Monday, September 28, 2009

SF, Fantasy, and Teaching Visions


When I started writing back in the ages of manual typewriters and carbon paper, I found that I enjoyed the private nature of the work. I wrote my first stories in silent obscurity, and even when they sold to the likes of Twilight Zone, Amazing Stories, and Year’s Best Horror, I regarded writing as a private affair. I had never attended a workshop, didn’t belong to a writing group, and (it being the early 1980s) lived in a world devoid of things like tweets, texting, and blogs -- modes of communication that today put writers in close and constant contact with readers.

My perception of writing privacy changed when I was hired to teach freshman composition at a large university. “You might want to share your stories with your students,” the English chair told me. “They might like knowing they’re learning from a published writer.”

I took his advice, and soon found myself engaging in conversations with some fairly opinionated undergrads, some of whom were genuinely interested in learning how a person went about selling fiction to the magazines. I told them what I knew, and two years later I moved from covering Freshman Comp to teaching upper-division classes in Fiction Writing and Science Fiction.

Other public gigs followed: library readings, high-school workshops, book-group talks. Then came a full-time position with the Senior School English Department at Sewickley Academy, where I have been for the past twenty years, and a resident position in the Writing Popular Fiction Program at Seton Hill University, with which I have been associated since 2002. In short, writing hasn’t been private for a long time, and yet, unlike many of my peers, I have resisted cultivating a presence in that digital fishbowl provided by the Internet.

Enter Will Horner at Fantasist Enterprises.

After purchasing my novel Veins in 2008, Will expressed interest in putting out a collection of some of my stories. The result is Visions: Short Fantasy and SF, which will be officially released tomorrow, September 29. (And which received good advance notice in the August 3 issue of Publishers Weekly.)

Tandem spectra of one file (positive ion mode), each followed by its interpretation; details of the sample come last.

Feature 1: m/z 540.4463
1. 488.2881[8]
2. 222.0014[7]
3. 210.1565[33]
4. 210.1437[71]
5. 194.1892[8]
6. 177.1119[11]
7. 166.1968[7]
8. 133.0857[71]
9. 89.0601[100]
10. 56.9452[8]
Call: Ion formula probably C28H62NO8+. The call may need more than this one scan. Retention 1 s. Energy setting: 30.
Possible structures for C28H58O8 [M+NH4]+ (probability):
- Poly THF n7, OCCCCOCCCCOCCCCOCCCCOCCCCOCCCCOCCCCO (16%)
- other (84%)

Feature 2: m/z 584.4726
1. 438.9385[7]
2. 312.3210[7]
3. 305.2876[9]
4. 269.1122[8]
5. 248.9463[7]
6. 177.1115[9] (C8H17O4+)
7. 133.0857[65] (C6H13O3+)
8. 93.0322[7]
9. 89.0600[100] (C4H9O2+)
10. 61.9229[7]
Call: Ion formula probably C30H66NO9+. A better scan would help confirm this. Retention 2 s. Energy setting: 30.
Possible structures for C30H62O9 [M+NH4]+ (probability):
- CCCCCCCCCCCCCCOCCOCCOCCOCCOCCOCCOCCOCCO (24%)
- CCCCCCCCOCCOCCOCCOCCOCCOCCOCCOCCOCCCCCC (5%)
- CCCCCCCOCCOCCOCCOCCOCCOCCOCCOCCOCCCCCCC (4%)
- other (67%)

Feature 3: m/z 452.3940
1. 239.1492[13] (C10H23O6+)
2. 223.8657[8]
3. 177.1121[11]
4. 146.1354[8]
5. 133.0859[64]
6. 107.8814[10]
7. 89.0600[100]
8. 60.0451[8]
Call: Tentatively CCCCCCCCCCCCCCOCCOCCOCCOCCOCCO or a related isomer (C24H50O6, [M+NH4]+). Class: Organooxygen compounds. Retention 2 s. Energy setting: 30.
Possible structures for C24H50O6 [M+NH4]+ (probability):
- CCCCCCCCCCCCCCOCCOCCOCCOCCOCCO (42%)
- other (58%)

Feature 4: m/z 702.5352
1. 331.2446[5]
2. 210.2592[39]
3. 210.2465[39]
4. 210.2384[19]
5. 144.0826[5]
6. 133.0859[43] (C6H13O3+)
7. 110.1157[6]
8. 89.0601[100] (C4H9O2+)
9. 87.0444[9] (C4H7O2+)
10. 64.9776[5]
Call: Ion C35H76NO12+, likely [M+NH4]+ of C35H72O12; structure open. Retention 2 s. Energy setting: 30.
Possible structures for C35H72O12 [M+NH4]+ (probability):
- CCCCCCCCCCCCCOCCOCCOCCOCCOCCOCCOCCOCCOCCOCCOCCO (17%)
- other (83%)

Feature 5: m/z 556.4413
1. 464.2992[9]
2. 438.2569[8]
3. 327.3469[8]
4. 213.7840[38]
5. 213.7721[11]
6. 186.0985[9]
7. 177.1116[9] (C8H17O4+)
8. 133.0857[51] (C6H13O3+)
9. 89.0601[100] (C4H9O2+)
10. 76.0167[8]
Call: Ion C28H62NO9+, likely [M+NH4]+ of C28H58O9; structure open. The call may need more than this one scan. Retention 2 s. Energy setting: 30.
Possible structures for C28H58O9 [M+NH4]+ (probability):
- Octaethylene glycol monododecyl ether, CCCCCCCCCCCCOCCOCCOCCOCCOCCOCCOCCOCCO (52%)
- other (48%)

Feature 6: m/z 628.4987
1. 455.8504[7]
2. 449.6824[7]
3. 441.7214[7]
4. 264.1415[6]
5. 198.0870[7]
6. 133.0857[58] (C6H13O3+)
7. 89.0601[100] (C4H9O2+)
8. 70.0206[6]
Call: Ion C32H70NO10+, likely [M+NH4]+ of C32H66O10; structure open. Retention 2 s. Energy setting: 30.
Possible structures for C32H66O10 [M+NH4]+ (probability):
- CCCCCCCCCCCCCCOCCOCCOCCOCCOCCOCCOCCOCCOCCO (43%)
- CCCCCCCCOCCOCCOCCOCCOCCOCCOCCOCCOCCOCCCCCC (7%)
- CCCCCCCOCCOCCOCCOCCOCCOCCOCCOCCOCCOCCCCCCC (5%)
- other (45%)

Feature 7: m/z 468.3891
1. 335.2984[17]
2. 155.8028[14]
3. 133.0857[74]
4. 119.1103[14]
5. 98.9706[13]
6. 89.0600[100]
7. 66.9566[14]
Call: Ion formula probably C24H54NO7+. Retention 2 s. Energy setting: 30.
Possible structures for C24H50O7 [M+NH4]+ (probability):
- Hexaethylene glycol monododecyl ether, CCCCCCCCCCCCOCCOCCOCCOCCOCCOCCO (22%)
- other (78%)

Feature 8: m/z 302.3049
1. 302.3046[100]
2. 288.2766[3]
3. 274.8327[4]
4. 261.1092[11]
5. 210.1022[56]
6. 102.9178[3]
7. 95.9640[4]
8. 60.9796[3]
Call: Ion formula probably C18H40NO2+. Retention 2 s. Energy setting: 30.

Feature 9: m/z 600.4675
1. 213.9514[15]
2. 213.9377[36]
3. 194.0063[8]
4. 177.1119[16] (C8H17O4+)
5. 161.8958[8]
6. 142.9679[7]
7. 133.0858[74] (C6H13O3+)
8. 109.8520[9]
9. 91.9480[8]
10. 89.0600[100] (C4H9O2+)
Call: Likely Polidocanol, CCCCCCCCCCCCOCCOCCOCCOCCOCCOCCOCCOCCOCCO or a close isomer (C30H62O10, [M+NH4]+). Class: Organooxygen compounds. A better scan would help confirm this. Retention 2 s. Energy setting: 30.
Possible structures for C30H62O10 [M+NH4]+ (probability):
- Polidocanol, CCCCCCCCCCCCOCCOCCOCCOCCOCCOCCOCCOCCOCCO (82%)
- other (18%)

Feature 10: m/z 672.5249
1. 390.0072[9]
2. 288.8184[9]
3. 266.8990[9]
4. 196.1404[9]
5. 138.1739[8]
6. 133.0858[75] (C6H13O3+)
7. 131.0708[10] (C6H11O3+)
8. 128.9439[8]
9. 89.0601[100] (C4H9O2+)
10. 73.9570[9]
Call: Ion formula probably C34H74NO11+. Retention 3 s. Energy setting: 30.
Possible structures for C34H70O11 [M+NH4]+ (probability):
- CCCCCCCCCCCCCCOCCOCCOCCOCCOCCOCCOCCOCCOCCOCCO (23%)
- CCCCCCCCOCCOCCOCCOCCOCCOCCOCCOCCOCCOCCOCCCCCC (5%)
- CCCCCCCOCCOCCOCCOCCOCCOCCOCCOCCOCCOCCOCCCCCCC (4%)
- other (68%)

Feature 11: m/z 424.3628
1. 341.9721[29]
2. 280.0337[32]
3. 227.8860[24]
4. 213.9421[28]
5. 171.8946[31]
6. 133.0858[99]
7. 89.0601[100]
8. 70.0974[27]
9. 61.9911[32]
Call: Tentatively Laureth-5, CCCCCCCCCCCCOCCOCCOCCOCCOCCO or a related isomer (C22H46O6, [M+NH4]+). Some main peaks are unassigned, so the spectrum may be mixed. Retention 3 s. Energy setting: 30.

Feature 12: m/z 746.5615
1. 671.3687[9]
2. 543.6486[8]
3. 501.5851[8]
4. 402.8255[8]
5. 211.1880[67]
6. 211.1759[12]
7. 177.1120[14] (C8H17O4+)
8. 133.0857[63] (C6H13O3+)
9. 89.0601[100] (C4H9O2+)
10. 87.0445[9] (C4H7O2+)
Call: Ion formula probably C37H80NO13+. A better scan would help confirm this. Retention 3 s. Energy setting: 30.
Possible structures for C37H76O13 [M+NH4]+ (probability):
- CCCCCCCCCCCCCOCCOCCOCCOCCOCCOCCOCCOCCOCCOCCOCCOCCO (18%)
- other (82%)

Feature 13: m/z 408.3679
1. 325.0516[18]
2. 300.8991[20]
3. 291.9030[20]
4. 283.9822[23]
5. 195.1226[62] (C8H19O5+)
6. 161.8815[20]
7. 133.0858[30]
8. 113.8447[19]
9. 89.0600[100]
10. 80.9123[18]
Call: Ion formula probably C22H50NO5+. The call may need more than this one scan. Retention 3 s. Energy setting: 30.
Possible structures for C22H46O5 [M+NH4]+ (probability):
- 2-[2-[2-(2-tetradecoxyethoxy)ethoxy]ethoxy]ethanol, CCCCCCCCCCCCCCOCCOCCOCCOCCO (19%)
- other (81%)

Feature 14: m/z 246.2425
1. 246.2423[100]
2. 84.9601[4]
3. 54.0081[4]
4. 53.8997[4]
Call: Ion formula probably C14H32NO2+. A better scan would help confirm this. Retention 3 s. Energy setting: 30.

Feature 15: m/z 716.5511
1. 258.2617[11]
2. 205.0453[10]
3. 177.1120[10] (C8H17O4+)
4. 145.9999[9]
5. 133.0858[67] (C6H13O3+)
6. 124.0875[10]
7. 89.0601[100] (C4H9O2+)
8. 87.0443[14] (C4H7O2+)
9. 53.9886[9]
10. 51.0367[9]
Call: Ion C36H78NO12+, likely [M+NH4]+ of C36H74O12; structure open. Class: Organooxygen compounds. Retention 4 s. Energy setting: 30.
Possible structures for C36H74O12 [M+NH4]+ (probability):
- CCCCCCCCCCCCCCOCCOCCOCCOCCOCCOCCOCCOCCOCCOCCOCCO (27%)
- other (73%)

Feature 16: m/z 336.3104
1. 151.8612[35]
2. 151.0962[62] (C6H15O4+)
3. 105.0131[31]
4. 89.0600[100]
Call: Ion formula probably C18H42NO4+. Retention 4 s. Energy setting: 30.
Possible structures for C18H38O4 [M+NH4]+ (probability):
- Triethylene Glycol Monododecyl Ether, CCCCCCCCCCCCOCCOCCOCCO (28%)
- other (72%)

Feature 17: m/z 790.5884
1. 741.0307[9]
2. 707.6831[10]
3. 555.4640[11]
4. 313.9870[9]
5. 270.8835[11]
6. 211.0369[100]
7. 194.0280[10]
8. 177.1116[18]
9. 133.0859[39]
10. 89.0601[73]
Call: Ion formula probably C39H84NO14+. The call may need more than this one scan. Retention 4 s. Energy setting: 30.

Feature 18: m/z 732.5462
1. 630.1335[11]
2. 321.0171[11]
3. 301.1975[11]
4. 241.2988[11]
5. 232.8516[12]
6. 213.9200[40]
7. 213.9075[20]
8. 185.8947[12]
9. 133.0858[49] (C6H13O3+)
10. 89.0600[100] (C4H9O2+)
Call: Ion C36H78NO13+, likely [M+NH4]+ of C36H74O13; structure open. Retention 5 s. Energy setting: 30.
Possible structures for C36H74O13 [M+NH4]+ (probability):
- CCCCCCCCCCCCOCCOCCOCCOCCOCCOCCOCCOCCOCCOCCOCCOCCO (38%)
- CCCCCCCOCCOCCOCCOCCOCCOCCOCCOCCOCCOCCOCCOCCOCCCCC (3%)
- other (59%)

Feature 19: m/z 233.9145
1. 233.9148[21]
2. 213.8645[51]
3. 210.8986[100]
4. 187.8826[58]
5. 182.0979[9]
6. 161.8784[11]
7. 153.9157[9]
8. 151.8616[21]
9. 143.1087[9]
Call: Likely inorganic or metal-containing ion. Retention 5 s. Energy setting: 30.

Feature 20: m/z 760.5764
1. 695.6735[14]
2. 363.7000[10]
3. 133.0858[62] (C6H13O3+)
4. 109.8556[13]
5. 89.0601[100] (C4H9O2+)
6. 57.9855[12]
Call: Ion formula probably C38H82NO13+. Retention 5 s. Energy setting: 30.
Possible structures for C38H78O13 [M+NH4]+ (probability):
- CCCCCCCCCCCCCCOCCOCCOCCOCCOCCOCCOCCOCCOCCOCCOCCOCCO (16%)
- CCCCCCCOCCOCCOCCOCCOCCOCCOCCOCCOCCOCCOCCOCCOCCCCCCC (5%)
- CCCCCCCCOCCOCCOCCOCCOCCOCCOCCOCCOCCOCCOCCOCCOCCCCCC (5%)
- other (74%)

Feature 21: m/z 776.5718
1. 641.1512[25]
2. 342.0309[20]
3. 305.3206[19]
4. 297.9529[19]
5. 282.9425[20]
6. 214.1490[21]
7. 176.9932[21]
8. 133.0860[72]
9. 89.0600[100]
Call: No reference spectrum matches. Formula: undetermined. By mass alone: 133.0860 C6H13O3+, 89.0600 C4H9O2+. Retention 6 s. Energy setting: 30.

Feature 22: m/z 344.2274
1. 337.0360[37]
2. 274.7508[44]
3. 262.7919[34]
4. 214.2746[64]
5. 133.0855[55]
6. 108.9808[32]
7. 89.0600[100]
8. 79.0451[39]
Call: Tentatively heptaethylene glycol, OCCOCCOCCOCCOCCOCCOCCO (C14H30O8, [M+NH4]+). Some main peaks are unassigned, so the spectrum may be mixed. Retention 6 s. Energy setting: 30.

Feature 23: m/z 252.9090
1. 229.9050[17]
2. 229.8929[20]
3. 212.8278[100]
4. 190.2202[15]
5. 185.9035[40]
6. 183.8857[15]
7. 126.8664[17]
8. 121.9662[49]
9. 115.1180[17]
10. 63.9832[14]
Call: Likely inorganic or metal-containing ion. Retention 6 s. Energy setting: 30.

As we were assembling the book, it occurred to me that the stories (which included my first sale to Amazing Stories as well as my most recent novelettes for F&SF) had something to say about the development of a writer. Each story represented a series of lessons learned, many of them the same lessons that I strive to pass along to my students. Although some of these lessons are shared in the introductions to the stories in Visions, as well as in the book's retrospective afterword, I felt, as I looked over the final manuscript, that I had much more to say.

Hence this blog.

In future installments, I hope to use the stories in Visions as departure points for the discussion of writing, science fiction, fantasy, and whatever else the stories bring to mind. Along the way I hope to pass along some strategies for young writers, lessons for writing instructors, and perhaps a few reviews of contemporary works that have proven useful in workshops and lectures over the years. In any event, I hope you will come back, read what you find here, and offer feedback.

Because I believe in the benefits of a routine, I’ll plan to produce three posts a week, one each Monday, Tuesday, and Wednesday. We’ll resume tomorrow, on the day of the official release of Visions, with some musings on second-person narration.

Until then, share the vision.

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